Gates: Navy Ships Could Leave Burma Coast ‘Within Days’
By Donna Miles
American Forces Press Service
SINGAPORE, Jun. 1, 2008 The United States likely will decide “within days” to move four U.S. Navy ships that have been waiting off the coast of Burma for permission from the country’s ruling military junta to provide help to cyclone-stricken residents, Defense Secretary Robert M. Gates said here today.
“No decision has been made at this point, but they obviously have been out there steaming around in circles for a long time,” Gates told reporters during the final day of an Asia security conference here. “At this point, it is becoming pretty clear that the regime is not going to let us help.”
Gates expressed frustration that the junta repeatedly has refused to allow a group of ships led by the USS Essex to deliver relief supplies at a port and use their helicopters to deliver them to those in need.
Emphasizing that the United States has made no less than 15 direct overtures to the Burmese asking for permission to help, Gates said it may be time to accept “no” as the answer.
“We have tried and tried,” he said. “Frankly, we have … exercised our moral obligation above and beyond the call. And yes, we are beginning to think about what the right time is to move the Essex.”
Gates noted that even Burma’s fellow Association of Southeast Asian Nations members have failed to get the junta to permit more than a trickle of aid. “No one seems to have been able to make an impact on the government,” he said.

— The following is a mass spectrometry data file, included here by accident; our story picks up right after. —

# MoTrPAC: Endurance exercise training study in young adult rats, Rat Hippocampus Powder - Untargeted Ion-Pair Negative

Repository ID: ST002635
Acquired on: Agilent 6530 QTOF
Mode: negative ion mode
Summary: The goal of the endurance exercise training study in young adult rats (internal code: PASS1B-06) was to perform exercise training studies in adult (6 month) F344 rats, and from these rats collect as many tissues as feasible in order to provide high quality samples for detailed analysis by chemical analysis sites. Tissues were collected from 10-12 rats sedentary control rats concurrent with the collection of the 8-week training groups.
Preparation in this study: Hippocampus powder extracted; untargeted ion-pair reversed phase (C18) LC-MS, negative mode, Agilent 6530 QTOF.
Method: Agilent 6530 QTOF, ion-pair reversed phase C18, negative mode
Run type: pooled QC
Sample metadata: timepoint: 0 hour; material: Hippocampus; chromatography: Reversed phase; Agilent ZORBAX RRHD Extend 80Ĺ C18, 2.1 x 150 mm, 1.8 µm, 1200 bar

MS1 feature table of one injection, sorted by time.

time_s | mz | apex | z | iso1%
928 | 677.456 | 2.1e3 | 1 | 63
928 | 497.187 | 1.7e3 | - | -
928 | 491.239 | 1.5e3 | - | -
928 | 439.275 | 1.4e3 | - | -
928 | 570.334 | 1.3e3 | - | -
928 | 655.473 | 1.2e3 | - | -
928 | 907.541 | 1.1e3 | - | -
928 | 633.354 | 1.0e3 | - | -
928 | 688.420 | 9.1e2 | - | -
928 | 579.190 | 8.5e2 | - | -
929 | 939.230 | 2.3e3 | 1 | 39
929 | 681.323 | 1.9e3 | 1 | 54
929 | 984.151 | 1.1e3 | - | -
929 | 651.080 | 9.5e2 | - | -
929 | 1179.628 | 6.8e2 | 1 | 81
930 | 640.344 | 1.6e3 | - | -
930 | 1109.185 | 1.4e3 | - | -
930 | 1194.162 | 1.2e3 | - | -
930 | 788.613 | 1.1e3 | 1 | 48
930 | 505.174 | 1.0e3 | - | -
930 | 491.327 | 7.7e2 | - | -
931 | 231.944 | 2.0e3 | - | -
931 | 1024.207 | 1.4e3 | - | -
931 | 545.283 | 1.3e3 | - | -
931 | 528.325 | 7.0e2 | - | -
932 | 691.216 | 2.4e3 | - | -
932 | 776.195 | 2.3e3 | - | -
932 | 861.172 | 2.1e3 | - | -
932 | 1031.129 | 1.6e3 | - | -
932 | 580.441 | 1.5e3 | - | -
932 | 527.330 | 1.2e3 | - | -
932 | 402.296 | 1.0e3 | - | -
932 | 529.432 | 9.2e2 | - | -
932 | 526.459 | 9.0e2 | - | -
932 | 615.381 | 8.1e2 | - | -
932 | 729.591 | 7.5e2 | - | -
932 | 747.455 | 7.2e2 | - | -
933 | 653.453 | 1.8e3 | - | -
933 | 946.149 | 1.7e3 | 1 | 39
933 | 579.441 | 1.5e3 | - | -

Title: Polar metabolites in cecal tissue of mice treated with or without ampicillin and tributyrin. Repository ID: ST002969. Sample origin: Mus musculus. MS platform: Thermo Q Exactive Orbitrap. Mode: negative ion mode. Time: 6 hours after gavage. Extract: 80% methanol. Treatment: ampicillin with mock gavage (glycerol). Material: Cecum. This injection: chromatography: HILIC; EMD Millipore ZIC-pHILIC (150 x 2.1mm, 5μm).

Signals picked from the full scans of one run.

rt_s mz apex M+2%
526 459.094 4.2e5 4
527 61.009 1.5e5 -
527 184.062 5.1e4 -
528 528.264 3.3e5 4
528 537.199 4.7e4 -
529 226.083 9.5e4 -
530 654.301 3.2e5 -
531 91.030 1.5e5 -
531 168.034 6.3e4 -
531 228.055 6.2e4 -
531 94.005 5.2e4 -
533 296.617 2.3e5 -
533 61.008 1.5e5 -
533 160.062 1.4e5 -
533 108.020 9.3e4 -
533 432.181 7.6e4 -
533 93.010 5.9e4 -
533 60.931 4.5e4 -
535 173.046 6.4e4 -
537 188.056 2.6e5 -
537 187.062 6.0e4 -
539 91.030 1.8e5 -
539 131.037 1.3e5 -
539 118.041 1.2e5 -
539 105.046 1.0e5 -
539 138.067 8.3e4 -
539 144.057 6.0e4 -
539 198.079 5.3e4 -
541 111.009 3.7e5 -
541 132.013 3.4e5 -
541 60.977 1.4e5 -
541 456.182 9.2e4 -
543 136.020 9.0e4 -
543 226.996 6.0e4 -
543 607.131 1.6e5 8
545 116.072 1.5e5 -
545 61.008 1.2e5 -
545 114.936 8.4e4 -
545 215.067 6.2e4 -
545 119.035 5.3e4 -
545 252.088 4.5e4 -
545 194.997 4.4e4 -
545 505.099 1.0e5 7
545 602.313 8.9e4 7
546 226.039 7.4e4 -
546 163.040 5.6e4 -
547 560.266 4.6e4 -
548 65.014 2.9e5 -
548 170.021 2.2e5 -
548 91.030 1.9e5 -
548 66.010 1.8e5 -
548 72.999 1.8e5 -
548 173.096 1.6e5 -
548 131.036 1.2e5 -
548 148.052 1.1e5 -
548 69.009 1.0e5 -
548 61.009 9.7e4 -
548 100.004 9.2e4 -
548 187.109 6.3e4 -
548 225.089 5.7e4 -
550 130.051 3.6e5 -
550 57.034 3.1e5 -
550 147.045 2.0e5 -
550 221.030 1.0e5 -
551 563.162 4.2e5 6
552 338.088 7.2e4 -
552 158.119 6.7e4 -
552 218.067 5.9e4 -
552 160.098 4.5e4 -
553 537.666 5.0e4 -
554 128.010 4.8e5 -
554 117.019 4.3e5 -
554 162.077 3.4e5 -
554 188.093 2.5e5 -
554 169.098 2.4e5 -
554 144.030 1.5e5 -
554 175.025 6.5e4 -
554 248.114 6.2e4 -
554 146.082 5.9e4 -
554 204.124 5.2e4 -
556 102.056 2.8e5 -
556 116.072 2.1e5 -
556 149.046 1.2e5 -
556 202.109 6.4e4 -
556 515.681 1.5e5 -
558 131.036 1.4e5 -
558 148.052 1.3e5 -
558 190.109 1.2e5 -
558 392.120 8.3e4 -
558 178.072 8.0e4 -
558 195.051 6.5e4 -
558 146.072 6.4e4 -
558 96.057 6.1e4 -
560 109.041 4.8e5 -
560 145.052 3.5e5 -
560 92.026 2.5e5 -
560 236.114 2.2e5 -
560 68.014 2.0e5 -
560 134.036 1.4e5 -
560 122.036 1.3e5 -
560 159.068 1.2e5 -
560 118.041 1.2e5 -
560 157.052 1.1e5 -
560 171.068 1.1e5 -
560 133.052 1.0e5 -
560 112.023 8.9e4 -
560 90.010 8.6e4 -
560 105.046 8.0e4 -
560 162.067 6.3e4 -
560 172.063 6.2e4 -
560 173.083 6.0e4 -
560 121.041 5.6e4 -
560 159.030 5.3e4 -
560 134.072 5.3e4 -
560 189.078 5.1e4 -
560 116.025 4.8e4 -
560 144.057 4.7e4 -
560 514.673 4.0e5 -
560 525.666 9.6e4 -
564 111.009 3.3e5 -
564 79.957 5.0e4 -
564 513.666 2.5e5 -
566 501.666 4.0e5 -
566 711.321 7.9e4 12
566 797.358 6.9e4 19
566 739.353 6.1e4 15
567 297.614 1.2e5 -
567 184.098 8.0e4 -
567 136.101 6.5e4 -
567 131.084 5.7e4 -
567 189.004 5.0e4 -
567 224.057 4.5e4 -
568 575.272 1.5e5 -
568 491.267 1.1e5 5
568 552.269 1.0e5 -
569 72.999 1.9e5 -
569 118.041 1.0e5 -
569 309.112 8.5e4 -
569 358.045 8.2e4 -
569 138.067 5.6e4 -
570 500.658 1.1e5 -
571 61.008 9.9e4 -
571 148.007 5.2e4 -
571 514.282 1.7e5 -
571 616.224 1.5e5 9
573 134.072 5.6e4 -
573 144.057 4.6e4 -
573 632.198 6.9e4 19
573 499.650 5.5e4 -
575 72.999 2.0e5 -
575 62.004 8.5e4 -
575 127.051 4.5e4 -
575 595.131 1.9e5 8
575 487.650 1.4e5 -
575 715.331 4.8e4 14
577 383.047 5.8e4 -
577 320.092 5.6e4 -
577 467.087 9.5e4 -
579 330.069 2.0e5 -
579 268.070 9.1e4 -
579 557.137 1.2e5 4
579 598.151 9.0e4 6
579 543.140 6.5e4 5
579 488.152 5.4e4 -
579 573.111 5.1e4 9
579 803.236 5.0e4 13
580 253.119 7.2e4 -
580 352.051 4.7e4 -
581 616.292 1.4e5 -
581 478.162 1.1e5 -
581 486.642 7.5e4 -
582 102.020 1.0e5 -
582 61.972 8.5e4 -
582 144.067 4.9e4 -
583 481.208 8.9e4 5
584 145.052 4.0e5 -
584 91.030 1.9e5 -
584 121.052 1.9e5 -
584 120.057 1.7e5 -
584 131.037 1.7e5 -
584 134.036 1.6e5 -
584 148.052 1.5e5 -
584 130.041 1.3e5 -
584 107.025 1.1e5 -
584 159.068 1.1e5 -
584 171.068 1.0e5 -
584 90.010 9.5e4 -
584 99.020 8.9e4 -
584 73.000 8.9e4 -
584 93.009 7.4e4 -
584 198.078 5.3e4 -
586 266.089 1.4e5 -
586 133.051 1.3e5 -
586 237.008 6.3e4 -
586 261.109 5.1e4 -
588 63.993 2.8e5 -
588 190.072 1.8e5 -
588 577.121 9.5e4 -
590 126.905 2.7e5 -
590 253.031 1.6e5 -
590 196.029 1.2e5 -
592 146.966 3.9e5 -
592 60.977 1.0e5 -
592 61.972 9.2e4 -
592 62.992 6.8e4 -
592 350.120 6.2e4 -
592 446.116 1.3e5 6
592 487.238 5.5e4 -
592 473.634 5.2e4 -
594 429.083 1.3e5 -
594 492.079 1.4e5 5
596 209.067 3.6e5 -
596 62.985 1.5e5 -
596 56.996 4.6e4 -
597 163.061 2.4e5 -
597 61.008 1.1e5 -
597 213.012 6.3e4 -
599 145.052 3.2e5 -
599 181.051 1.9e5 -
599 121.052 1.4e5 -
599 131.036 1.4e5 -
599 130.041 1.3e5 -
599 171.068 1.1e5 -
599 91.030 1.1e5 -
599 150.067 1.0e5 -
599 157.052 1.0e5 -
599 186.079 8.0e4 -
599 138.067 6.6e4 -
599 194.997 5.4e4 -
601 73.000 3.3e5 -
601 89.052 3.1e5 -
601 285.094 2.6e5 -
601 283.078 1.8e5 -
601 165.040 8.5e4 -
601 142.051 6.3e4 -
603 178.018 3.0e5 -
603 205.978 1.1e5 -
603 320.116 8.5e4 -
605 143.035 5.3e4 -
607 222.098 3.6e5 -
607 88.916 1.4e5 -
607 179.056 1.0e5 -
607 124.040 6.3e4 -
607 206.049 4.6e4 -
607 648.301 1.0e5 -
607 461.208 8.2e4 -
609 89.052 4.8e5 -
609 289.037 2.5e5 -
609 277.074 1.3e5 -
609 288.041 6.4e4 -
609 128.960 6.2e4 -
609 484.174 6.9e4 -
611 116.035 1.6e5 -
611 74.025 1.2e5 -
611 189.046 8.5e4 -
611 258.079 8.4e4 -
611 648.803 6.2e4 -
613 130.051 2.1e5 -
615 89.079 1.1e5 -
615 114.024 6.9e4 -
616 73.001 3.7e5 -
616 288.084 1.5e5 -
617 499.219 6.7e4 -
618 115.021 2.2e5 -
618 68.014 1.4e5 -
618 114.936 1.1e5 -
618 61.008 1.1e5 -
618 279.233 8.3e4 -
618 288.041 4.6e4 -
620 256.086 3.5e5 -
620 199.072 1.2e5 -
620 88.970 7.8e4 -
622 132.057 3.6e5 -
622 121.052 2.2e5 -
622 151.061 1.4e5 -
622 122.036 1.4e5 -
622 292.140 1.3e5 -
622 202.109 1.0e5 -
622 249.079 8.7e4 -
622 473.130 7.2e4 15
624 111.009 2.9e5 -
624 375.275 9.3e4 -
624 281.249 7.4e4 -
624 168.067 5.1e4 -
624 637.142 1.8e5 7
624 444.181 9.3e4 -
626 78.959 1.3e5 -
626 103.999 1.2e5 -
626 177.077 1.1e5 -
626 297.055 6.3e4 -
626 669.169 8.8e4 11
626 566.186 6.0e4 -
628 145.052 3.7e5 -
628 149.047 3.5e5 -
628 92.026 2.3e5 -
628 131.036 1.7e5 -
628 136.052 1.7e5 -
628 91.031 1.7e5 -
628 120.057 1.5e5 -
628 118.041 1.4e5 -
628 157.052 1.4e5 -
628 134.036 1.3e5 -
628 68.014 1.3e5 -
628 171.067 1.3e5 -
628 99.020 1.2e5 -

So far, the Burmese have allowed 95 U.S. C-130 relief flights into Rangoon, but Gates called it a drop in the bucket of what’s available and what’s needed. The only way to get that aid to the remote Irawaddy Delta that’s been hardest hit by the cyclone is with helicopters, he noted.
“We have 22 helicopters sitting on those ships that could take relief directly to the people who are stranded and isolated and unreachable by any other means right now,” said Navy Adm. Mike Mullen, chairman of the Joint Chiefs of Staff. “So there is a lot of capability there, and it is just very, very regretful that we can’t use it.”
Mullen said plans are being worked up so that when the United States releases its ships from the area, the relief supplies they are carrying can be left nearby, to be delivered by U.S. aircraft or other means, as permitted.
And even when they begin to leave, they’ll “still be in the vicinity for awhile,” he said, leaving the door open should Burmese officials change their minds.
Gates called the junta’s refusals to allow more aid “akin to criminal neglect” that will cause even more loss of life. “Many of those who are victims of the cyclone will die,” he said. “It is that simple.”
The only alternative would be for the international community to band together to intervene by force – something Gates said he saw no interest in from any of the 27 nations represented at the three-day Asia Security Summit. “There literally was not a single country or minister that expressed any interest whatsoever in trying to provide this assistance forcibly,” he said.
“I think that there is great sensitivity all over the world to violating a county’s sovereignty, particularly in the absence of some kind of U.N. umbrella that would authorize it,” he explained.
While not favoring forced intervention, participants at the security conference did little to hide their collective disdain for Burma’s failure to accept most of the aid that’s been offered. Gates said it was interesting to watch Burma’s representative at the session squirm as “minister after minister described their respective unhappiness at their inability to get assistance into Burma.”
Meanwhile, Chinese Lt. Gen. M.A. Xiatian, deputy chief of general staff for the People’s Liberation Army, expressed deep appreciation at the same forum to countries who had come to his country’s aid after a deadly earthquake. “The contrast was pretty stark,” Gates said.